MUMBAI—She’s five years old in films, and her releases have been five too – besides two cameos and a couple of Telugu films. Kriti Sanon started with “Heropanti” in 2014 (after a Telugu debut earlier in “Nenukaddine”) and went on to do “Dilwale,” “Raabta,” “Bareilly Ki Barfi” and “Luka Chhupi,” besides song cameos in “Stree” and “Kalank.”

With an 80 percent hit score as a lead, Sanon is now set to star in her newest small-town film, “Arjun Patiala,” with Diljit Dosanjh and Varun Sharma as co-stars. It is her first “spoof comedy,” and she was gung-ho about humor in general, as we discovered when we met at the Hotel J.W. Marriott.

Excerpts from an interview:

Q: What are the challenges in comedies since this can be called your third humor-laden film?

A: But all have been of different kinds. This one is quite over-the-top and it is difficult to do this as you have to make it believable. In “Housefull 4,” my next film, I am again in a different comic zone. Comedy is a flavor I like and I hope to learn and get better with every film. Artistes like Seema Pahwa and Mohammed Zeeshan in “Bareilly…” and “Luka Chhupi” respectively help me get better. Diljit and Varun Sharma – I worked with him in “Dilwale” – are absolute naturals. And Akshay Kumar-sir and Riteish Deshmukh are incredible in “Housefull 4.” Besides, I think that it’s my job to do any role convincingly. These fabulous actors are people from whom I learn something, even if subconsciously.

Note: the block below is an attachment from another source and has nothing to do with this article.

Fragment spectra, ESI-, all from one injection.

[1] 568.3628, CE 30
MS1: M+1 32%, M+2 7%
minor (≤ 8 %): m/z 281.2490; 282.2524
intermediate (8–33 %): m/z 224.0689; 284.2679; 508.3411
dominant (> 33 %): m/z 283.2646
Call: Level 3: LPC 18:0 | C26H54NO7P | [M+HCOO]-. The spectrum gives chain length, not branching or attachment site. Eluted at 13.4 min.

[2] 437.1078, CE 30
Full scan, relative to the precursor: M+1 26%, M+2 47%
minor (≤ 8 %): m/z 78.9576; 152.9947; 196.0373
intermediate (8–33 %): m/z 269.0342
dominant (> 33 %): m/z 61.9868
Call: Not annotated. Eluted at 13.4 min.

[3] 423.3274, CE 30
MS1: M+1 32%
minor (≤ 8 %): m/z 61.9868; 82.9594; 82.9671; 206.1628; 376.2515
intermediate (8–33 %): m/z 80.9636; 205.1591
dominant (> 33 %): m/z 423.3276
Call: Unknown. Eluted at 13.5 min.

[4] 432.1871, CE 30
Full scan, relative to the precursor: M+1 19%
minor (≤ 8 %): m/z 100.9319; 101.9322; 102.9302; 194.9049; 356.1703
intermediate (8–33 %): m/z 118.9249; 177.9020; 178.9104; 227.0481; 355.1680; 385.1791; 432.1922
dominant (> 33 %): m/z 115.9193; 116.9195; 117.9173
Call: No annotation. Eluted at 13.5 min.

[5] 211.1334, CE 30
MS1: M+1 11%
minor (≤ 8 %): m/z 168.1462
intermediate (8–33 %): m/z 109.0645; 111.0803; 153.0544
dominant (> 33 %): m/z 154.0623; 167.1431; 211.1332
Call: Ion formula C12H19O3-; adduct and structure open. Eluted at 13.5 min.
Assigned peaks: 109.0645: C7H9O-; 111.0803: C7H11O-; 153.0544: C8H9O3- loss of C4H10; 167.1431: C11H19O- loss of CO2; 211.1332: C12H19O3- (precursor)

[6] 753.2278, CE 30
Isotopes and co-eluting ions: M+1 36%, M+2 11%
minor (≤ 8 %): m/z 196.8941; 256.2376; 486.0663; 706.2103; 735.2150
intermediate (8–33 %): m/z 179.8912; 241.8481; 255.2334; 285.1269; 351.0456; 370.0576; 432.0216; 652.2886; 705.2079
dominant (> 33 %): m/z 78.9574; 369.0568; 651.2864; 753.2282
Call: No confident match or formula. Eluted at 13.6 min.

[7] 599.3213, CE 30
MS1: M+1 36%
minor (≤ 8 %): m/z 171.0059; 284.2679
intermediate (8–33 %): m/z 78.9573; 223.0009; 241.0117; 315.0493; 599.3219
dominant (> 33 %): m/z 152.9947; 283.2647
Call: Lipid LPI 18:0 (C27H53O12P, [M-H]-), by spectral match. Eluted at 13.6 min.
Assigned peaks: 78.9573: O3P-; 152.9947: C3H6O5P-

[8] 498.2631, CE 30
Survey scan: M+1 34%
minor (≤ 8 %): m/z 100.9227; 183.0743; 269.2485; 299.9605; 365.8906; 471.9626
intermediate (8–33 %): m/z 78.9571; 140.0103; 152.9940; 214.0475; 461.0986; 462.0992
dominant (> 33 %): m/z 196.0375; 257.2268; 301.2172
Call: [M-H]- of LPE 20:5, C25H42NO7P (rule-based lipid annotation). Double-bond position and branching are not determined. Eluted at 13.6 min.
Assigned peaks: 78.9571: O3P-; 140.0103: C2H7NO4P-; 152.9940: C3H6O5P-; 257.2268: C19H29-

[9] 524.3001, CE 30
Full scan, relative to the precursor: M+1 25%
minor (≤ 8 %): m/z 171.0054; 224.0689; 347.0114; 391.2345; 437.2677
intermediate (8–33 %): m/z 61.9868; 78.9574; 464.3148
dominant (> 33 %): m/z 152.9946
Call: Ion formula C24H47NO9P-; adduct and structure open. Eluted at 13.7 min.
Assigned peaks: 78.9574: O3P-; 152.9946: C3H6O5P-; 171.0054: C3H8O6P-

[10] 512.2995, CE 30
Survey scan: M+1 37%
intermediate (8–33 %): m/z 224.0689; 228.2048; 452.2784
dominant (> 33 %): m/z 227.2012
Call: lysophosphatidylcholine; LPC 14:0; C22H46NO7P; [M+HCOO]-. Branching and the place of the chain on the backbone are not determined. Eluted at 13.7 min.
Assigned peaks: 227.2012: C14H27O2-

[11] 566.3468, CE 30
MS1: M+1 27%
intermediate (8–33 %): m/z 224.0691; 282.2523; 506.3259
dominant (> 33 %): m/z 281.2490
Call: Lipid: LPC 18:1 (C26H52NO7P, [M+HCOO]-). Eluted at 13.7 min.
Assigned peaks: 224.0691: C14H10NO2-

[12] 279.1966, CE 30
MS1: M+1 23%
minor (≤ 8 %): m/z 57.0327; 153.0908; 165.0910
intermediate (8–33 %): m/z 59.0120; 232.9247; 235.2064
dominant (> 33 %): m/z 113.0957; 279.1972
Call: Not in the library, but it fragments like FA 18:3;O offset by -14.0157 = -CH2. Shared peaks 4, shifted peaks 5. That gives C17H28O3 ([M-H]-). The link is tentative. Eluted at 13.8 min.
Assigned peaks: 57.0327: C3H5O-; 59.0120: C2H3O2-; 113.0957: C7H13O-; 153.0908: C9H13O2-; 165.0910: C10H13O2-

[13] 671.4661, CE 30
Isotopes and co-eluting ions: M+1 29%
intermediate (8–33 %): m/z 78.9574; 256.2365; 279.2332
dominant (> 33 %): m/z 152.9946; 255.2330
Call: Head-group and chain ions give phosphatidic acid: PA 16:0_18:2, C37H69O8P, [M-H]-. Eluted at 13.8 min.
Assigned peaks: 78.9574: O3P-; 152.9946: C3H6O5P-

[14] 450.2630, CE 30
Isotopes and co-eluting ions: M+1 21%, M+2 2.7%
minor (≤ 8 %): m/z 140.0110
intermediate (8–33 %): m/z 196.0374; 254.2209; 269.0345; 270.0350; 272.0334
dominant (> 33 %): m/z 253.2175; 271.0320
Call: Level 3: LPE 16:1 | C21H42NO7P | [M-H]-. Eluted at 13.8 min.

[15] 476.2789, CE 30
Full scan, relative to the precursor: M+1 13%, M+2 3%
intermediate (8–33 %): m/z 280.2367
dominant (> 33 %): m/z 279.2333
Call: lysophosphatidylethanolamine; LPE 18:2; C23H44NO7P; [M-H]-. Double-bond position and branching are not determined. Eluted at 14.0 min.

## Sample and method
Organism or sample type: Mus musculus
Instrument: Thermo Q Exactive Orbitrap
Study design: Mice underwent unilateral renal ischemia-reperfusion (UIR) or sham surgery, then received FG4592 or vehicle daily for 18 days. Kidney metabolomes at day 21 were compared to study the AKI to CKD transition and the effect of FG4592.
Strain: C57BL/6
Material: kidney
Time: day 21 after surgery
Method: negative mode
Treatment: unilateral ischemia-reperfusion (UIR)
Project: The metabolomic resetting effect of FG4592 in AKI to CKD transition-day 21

Like in “Arjun…” I play a small-town reporter. They behave in a different way from their metro counterparts, and I have to understand their body language and thinking process besides acting in that role between “Action!” and “Cut!”

Q: You said you went online to study some bloopers for this role. We know you also interacted with so many local college girls before doing “Bareilly…” as well, so are you in the process of becoming a method actor?

A: No, because I do not know what works for me in any film. I have never done workshops or theater. With “Raabta,” my director Dinesh Vijan (also producer of “Luka Chhupi” and “Arjun Patiala”) told me to roam around Budapest alone, which I NEVER do! I did it for seven days, but I do not know whether that helped me, though I picked up a bit of the language.